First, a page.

And finally, for Mr. Big, I imagine he’d prefer going to Cocktail Kingdom and ordering one of their really fancy mixing pints. In fact, they even have little neoprene sleeves that keep it from getting damaged when you travel—perfect for the mixologist on the go.
Those are my recommendations for mixing pints, and in the cocktail universe, the opposite of stirring is shaking, so let’s talk about cocktail shakers.
At cocktail bars, you’ll see one of two types of shakers – shaking tins (AKA a Boston Shaker set) and cobbler shakers.
A Boston shaker is a set of two metal cups, with one slightly larger and wider than the other. The ice and liquid goes in the larger tin, and the smaller tin fits snugly into the opening, creating a seal as long as the bartender applies pressure.
A cobbler shaker, on the other hand, is a metal cup with a metal lid and cap (three pieces in total). The lid has a strainer opening so that you can take off the cap and strain your cocktail right into the glass quickly and easily.
Unlike the mixing pint, there are a TON of cocktail shakers available on Amazon in the $10-$20 range. In fact, you can purchase basic cocktail sets in that same price range that include other hardware as well. But, as soon as you start adding flair to the equation in the form of special copper plating, visual designs, or large capacity, shakers can get pricey, with the more expensive or vintage shakers ending up in the $50-$100 range.
When I was just starting out, my cocktail shaker was the aforementioned notorious redneck comedian pint glass, over which I fit a large plastic cup in the style of a Boston shaker. I have since upgraded to a real cobbler shaker.
I think at this point we’re all starting to realize that Last Minute Larry is just me five years ago, so I’ll let you take a wild guess as to what my cocktail shaker recommendation for him might be.
Savvy Sally is in luck here with all the affordable options on Amazon.
And for Mr. Big, I’d recommend he check out a nifty little special edition cocktail shaker by the makers of Monkey Shoulder Blended Scotch, who made a limited run of something called the Konga Shaker. This is a large-capacity shaker, and it operates using a motion that I can only describe as the same one you use when you’re on one of those combination arm conditioning and cardio machines at the gym where you’re essentially pedaling with your arms. It’s a cool, slightly silly shaker, and a great conversation piece that I’ll link to in the show notes. Now, as a word to the wise, I recently spoke to a brand rep from Monkey Shoulder who mentioned that these are generally not available to the public, so you’ll definitely need to pull some strings if you want to get your hands on one.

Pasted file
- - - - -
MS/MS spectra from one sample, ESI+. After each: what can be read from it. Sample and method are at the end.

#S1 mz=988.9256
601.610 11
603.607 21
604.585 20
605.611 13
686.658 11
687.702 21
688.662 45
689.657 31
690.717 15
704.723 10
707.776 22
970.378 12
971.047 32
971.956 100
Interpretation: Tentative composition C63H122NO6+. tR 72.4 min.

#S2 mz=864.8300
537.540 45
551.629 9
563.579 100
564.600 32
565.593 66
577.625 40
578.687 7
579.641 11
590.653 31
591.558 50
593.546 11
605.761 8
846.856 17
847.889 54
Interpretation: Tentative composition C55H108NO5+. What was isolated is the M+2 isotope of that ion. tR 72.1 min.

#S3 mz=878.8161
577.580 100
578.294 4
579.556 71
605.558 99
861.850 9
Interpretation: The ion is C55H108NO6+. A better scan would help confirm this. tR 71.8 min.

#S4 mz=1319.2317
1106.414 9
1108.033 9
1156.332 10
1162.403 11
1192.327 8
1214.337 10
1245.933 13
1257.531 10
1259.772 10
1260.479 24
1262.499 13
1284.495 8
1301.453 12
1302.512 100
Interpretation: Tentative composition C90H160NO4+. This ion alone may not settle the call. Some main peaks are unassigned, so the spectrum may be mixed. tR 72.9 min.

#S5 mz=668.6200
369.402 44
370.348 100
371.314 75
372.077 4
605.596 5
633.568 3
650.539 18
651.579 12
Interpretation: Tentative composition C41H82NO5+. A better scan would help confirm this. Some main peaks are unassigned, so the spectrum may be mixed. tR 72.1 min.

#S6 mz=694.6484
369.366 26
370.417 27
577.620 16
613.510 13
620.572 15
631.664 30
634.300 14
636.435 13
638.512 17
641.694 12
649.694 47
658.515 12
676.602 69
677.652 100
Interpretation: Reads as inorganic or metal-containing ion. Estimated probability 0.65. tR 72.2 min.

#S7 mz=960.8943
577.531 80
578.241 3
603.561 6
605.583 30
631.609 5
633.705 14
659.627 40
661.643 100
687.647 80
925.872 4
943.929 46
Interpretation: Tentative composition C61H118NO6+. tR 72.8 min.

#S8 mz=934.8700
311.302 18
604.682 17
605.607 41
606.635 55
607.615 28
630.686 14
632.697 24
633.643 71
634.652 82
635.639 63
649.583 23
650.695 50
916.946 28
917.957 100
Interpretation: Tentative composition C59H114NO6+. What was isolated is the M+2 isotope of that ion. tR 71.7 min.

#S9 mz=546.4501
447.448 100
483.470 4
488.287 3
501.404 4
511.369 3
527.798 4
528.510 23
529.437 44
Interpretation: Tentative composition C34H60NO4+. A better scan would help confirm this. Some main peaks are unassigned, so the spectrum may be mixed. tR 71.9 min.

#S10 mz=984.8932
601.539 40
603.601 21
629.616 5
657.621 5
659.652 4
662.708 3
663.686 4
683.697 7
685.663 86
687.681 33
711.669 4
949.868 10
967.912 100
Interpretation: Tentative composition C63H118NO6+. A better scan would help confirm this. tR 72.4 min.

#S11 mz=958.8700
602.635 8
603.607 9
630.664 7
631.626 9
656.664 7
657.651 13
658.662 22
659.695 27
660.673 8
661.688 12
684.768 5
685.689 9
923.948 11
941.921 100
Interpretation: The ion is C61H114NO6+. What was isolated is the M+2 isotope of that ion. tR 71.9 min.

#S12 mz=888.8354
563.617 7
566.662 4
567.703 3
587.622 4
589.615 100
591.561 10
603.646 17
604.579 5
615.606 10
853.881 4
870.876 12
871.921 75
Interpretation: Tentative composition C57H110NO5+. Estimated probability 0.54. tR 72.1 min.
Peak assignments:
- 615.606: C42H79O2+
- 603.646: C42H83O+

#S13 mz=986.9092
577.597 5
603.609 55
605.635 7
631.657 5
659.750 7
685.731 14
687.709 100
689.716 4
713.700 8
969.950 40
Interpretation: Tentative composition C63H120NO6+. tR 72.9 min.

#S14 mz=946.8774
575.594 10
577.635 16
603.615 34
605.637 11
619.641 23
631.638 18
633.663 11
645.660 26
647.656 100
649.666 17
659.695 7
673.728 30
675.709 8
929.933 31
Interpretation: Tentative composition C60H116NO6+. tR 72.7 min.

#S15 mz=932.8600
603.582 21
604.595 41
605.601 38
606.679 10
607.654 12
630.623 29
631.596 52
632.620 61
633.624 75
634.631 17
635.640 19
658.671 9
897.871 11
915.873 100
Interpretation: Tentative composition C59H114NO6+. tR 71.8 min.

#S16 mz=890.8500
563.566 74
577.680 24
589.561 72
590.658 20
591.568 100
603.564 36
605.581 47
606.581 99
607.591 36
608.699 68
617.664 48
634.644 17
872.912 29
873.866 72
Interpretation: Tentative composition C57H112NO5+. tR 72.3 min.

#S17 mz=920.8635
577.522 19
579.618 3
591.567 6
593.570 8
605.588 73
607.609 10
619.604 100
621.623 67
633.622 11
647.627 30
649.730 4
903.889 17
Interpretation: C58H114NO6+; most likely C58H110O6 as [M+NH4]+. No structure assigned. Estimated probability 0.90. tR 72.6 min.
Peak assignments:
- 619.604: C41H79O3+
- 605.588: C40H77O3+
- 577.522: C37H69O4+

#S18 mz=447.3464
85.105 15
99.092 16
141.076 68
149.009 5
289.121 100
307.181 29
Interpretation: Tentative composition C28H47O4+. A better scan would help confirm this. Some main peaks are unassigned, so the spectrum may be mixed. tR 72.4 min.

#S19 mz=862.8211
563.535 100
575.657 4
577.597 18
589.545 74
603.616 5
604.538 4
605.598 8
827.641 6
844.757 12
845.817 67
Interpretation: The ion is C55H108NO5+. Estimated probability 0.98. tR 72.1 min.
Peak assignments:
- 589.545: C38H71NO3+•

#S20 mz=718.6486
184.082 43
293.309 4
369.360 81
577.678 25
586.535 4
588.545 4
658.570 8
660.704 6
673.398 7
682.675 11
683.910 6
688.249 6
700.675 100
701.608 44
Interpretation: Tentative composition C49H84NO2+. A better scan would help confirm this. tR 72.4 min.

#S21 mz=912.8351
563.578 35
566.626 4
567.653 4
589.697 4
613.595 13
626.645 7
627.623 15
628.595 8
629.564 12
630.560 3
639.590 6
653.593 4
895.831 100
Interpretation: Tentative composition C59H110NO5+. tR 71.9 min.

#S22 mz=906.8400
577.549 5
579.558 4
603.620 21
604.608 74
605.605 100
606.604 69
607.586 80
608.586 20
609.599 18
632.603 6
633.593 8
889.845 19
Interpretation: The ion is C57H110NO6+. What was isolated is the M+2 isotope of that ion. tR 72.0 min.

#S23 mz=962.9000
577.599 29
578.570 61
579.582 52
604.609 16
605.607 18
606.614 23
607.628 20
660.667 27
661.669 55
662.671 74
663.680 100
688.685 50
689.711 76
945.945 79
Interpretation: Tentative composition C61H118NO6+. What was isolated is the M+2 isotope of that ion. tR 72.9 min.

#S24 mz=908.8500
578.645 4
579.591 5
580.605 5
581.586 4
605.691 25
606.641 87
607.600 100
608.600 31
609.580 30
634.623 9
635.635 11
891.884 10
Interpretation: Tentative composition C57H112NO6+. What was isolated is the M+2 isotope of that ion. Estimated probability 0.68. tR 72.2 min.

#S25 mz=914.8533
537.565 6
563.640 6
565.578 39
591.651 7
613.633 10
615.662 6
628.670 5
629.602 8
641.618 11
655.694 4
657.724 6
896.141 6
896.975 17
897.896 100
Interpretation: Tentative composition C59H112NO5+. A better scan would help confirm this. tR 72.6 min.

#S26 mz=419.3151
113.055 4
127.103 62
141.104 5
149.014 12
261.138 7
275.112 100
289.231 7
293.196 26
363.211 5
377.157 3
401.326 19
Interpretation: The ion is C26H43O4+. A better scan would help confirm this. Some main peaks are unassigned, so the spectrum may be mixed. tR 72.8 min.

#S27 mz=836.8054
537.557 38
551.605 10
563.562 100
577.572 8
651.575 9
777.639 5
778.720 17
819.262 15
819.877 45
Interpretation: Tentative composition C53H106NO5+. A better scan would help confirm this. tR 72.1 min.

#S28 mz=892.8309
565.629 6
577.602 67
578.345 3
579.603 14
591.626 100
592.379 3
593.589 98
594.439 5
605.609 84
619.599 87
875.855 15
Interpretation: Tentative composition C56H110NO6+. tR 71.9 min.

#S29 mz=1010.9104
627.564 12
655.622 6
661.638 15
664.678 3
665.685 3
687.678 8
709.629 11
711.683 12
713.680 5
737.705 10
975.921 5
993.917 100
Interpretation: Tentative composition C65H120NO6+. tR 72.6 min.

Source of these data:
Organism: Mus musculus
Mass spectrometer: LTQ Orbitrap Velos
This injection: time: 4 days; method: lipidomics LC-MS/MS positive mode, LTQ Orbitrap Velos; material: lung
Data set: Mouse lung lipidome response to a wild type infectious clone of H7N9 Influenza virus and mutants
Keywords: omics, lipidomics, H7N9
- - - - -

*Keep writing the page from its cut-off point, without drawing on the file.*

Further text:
And before we move on, I’d like to take a quick moment to review a cocktail shaker recommendation courtesy of Jordan Wicker from the Speaking Easy Podcast. We sat down to chat with him and his co-host Alex Luboff last episode, and I thought his suggestion was worth quickly re-visiting. Let’s take a listen.
That was Jordan’ Wicker’s cocktail shaker recommendation, which I think is solid advice.
Now, whether you’re shaking or stirring a cocktail, you’ll need to strain it into a cocktail glass in most instances. So let’s talk cocktail strainers.
The most common type is called a Hawthorne strainer, and it’s a cool-looking metal contraption with a spring that runs around the outer edge. And the function of that spring is to help the strainer to fit on glasses with openings of different sizes, making the tool more adaptable.